May 21, 2014 - 7:06 AM
I don't believe in an interventionist God
But I know, darling, that you do
But if I did I would kneel down and ask Him
Not to intervene when it came to you
Not to touch a hair on your head
To leave you as you are
And if He felt He had to direct you
Then direct you into my arms
— Nick Cave, “Into My Arms”
Religion, so goes the old adage, along with politics, money and sex, are topics not to be discussed in polite company.
No doubt this is the reason why so much chit-chat tends to be mind-numbingly BORING.
I can see you now, gentle reader, at that Victoria Day barbeque: The new deck at your hostess’s pad festooned with locavore foodstuffs, and more varietals of Okanagan wine than you can possibly sample responsibly.
And it’s a damn shame that you can’t drink that much these days (the cash-grabbing new regulations governing BC’s laws concerning drinking and driving will be reserved for another day). Because only alcohol will leaven the brain with enough forbearance to accommodate the dullest of party-circuit chatter.
I nodded in sage remembrance of the situation as described by fellow-columnist The Grumpy Old Git in recent weeks. I too have often ached with false smiles and even falser sincerity whilst gamely enduring the latest round of stories about Brandon’s braces, or young Willow’s wandering attention and prescription drug regimen. The only thing worse is hearing stories about your friends’ savings with Groupon, or their latest thoughts on their own body-enhancements and their plans for future tattoos and piercings.
So where is the meat, friend? I’ll tell you. Religion, politics, money and sex. Best topics in the World, brother. And today I will start the ball rolling with a little bit about our pious, nominally Christian community.
You got it, daddio. Religion here we come!
If you live in or visit the central Okanagan, you’ll discover our jewel of a city: Kelowna. Once you get past the snarl of traffic at the foot of our new bridge, and get off our main drag, you’ll start to notice them popping up like gargantuan dandelions on steroids. Churches! And LOTS of them – maybe more per capita than almost anywhere in the Dominion.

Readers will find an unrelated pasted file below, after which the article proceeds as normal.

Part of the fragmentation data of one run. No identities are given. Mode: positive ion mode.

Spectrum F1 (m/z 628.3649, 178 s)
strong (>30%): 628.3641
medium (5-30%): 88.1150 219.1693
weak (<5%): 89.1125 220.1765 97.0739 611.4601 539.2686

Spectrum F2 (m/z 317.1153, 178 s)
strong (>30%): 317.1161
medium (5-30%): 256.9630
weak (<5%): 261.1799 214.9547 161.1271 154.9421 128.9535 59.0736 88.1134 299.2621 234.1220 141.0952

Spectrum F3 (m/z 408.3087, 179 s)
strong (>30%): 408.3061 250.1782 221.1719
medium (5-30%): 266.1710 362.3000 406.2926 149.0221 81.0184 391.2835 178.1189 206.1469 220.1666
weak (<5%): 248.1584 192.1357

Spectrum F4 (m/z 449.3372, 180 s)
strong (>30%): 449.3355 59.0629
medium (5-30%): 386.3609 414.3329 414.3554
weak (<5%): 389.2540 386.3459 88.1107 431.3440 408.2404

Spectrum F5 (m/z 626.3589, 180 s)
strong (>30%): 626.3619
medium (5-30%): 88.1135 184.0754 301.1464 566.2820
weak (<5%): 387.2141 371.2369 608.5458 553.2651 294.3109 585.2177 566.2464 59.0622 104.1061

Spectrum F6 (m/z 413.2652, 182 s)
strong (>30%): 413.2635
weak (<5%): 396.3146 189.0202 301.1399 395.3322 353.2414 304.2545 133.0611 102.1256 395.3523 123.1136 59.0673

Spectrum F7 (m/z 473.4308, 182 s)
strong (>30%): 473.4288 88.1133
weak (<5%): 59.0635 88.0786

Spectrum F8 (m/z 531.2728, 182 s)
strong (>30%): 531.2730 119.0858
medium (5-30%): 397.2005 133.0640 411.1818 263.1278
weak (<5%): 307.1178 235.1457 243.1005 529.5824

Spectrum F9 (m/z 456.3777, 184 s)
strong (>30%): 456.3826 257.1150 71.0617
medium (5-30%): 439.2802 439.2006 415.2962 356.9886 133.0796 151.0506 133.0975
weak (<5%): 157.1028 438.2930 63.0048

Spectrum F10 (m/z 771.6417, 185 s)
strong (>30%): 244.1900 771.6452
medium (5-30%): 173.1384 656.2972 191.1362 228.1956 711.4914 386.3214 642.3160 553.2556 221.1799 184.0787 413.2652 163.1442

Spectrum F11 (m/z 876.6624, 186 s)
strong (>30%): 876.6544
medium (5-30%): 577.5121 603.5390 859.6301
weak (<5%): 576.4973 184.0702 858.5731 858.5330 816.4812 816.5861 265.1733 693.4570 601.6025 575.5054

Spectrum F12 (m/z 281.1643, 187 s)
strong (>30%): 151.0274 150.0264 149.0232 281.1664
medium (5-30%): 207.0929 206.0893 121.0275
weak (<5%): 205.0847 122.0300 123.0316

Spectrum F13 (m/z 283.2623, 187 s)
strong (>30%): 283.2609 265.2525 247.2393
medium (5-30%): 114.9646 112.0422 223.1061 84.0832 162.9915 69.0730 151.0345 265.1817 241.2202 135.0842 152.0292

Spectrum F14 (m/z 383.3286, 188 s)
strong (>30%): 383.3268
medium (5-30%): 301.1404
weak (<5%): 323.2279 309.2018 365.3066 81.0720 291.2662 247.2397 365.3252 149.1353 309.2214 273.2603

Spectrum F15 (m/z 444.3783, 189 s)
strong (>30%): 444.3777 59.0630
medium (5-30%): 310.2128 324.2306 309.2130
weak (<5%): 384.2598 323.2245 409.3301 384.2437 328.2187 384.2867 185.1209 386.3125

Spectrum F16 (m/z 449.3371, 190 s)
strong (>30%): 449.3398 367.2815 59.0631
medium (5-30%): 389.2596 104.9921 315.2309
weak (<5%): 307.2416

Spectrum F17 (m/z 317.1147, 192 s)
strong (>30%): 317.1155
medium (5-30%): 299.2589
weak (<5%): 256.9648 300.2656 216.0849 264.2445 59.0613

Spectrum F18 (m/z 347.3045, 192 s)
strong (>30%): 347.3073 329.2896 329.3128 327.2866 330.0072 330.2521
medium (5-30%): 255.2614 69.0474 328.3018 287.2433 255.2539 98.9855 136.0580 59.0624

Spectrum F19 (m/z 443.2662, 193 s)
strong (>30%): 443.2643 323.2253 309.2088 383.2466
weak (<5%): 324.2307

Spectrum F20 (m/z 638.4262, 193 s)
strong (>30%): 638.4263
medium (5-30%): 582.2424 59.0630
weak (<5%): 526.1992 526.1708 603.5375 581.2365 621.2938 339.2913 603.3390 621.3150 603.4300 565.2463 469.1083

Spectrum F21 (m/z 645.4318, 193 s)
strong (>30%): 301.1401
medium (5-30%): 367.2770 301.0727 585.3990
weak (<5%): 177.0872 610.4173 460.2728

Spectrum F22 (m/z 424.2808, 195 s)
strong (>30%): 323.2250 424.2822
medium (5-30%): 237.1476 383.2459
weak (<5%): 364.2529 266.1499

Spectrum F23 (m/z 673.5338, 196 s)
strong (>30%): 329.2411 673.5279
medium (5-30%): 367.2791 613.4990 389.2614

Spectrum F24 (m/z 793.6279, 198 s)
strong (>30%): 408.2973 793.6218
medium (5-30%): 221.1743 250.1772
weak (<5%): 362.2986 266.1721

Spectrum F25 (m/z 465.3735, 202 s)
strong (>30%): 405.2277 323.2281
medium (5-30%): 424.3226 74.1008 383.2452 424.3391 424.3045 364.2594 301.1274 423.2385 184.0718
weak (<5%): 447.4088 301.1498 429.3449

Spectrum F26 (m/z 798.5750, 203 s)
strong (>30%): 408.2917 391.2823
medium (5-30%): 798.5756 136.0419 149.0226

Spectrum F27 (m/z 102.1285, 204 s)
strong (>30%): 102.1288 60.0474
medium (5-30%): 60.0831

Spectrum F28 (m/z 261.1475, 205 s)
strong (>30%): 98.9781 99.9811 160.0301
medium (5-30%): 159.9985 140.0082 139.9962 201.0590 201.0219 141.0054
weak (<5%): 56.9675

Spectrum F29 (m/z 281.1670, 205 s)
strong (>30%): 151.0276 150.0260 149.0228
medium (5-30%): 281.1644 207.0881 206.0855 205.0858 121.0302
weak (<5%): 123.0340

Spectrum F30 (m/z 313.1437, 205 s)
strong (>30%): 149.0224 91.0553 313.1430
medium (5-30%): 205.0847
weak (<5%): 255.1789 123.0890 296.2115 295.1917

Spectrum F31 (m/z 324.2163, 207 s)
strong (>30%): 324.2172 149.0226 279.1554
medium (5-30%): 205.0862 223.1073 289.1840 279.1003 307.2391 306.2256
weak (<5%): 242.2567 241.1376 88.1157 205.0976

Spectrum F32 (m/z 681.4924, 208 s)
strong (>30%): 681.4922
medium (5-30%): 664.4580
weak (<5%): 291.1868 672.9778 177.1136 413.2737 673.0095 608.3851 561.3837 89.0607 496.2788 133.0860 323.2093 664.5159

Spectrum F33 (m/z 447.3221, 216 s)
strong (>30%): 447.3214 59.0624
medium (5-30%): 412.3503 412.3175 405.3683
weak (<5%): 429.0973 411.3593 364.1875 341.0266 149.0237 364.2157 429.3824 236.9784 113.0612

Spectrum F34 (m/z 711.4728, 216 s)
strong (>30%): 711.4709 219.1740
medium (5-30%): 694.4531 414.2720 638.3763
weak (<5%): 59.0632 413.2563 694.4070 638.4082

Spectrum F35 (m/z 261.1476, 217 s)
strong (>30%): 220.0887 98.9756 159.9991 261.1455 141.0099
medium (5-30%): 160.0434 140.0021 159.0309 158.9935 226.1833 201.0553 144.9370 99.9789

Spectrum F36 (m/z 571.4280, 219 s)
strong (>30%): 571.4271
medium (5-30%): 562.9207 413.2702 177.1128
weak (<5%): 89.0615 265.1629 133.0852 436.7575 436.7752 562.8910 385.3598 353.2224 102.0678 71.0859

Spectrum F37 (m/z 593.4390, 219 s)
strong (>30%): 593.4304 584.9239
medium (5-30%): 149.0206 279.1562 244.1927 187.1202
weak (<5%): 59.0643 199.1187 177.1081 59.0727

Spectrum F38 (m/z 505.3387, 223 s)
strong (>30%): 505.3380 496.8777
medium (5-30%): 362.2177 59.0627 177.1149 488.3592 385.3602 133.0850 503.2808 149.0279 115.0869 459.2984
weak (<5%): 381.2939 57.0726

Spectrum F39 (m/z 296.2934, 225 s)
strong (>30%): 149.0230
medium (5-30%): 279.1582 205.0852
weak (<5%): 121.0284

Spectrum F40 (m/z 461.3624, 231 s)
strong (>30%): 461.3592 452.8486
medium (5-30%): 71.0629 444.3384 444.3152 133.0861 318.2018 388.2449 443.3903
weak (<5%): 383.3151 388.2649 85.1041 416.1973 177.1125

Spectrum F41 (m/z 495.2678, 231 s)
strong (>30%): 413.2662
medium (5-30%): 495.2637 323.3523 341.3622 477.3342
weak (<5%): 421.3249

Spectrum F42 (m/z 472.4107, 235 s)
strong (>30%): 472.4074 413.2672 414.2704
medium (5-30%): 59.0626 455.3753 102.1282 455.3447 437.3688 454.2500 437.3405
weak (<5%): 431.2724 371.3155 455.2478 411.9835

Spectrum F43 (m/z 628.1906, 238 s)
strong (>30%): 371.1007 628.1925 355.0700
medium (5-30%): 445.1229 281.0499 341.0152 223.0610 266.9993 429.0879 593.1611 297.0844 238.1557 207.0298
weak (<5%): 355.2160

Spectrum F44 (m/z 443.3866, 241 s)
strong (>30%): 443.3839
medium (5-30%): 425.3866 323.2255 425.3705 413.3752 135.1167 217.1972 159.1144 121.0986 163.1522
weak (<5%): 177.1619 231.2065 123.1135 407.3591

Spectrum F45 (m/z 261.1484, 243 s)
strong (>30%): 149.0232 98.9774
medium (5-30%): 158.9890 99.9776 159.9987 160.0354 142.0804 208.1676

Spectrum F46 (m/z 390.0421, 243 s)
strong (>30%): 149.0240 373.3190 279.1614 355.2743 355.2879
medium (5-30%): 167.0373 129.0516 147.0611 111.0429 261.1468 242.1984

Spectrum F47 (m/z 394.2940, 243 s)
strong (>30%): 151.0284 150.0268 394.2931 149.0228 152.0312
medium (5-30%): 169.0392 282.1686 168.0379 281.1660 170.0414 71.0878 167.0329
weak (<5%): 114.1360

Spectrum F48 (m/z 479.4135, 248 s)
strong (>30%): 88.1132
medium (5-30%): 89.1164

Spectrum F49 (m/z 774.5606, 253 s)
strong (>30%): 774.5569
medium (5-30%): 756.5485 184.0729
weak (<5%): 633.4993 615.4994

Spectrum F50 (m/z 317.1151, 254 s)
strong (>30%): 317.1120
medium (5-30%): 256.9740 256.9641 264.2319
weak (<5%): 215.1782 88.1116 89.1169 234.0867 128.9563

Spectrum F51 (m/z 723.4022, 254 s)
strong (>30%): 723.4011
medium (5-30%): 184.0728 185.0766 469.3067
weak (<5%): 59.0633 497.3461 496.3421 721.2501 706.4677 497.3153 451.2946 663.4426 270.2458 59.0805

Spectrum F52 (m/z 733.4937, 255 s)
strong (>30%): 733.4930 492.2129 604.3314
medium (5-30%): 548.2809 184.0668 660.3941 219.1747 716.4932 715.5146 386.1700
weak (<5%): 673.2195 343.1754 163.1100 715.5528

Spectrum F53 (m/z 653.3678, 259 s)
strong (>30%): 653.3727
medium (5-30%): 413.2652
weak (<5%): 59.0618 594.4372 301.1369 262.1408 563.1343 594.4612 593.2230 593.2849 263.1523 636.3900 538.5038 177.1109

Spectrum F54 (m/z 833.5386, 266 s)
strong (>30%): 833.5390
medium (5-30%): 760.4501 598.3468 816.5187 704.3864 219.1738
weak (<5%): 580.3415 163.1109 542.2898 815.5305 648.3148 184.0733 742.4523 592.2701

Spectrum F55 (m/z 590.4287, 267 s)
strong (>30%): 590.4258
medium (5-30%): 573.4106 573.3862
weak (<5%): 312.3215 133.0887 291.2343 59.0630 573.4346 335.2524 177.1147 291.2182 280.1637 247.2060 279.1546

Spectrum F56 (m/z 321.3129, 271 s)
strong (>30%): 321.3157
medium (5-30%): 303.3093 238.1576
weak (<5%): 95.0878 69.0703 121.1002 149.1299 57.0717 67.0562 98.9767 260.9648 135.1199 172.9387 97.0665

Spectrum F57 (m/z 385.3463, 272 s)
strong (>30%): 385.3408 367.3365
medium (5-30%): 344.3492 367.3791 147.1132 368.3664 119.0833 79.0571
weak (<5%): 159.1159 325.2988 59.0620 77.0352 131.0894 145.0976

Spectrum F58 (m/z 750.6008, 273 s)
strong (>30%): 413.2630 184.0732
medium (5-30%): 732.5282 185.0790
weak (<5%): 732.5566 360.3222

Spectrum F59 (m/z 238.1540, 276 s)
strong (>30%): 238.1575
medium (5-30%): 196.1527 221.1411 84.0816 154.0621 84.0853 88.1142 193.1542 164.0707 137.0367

And inside the churches are, you guessed it: Christians. It’s where they worship their God; and, just as importantly, it’s where they gather for a sense of community, and for at least an hour each week not say anything but to listen to the Word and reflect on their World and their place in it under God’s Heaven. There is nothing wrong with this, of course. Personal conscience and world-views dictate this kind of phenomenon, and that’s how it should be, I figure.
But sometimes the Christian can act a little weird, let’s face it. And I’m not just talking about the usual public displays of fast-food prayer at your local McDicks. I’m talking about the (for me at least) head-scratchingly weird Christian cats who tend to think that God is somehow minding their personal affairs, like an awful micro-manager, on a minute-by-minute basis. A couple of examples will suffice.
Most of you know that I am a proud career salesman. For a time I even sold home electronics and appliances at a local big box retailer. Most of the clients I came to know were pleasant locals, eager to get their paws on the latest and greatest gear available, while others would come in of necessity when their appliances broke down.
On one memorable occasion, a vivacious young lady had just chosen a fridge and was ready to pay for it when I suggested the dreaded extended warranty that we were compelled to offer each and every time with a quick run through a T-Bar list comparing manufacturer and big-box retailer warranties. “Oh... I won’t be needing one of those,” the gal beamed at me while fluttering her eyelashes. “God’s got it covered already.” “Really?” I countered. “Didn’t your last fridge break down?” “It sure did,” our gal rejoiced. “He knew that we’ve been needing something new for years. And He’ll be the one to let me know when I’ll need the next one too.” And with that, I rang in her sale and bid her a pleasant Sunday.
Now just so you don’t think this is anomalous, allow me another example.
I had recently begun my career in instrument sales ten years ago when I encountered another client with special perks from Above. The gentleman had been testing out some new guitar amplifiers. As the acoustic guitarist in his church’s Praise Team he was looking for something not too heavy, but with enough guts to do the weekly gig. Once we’d zoned in on a great Traynor amplifier, I asked him how he would like to pay for the purchase. “Oh, let’s do it on the financing options you’ve got available.” “No probs. Just fill out this credit application and we’ll get you on your way.”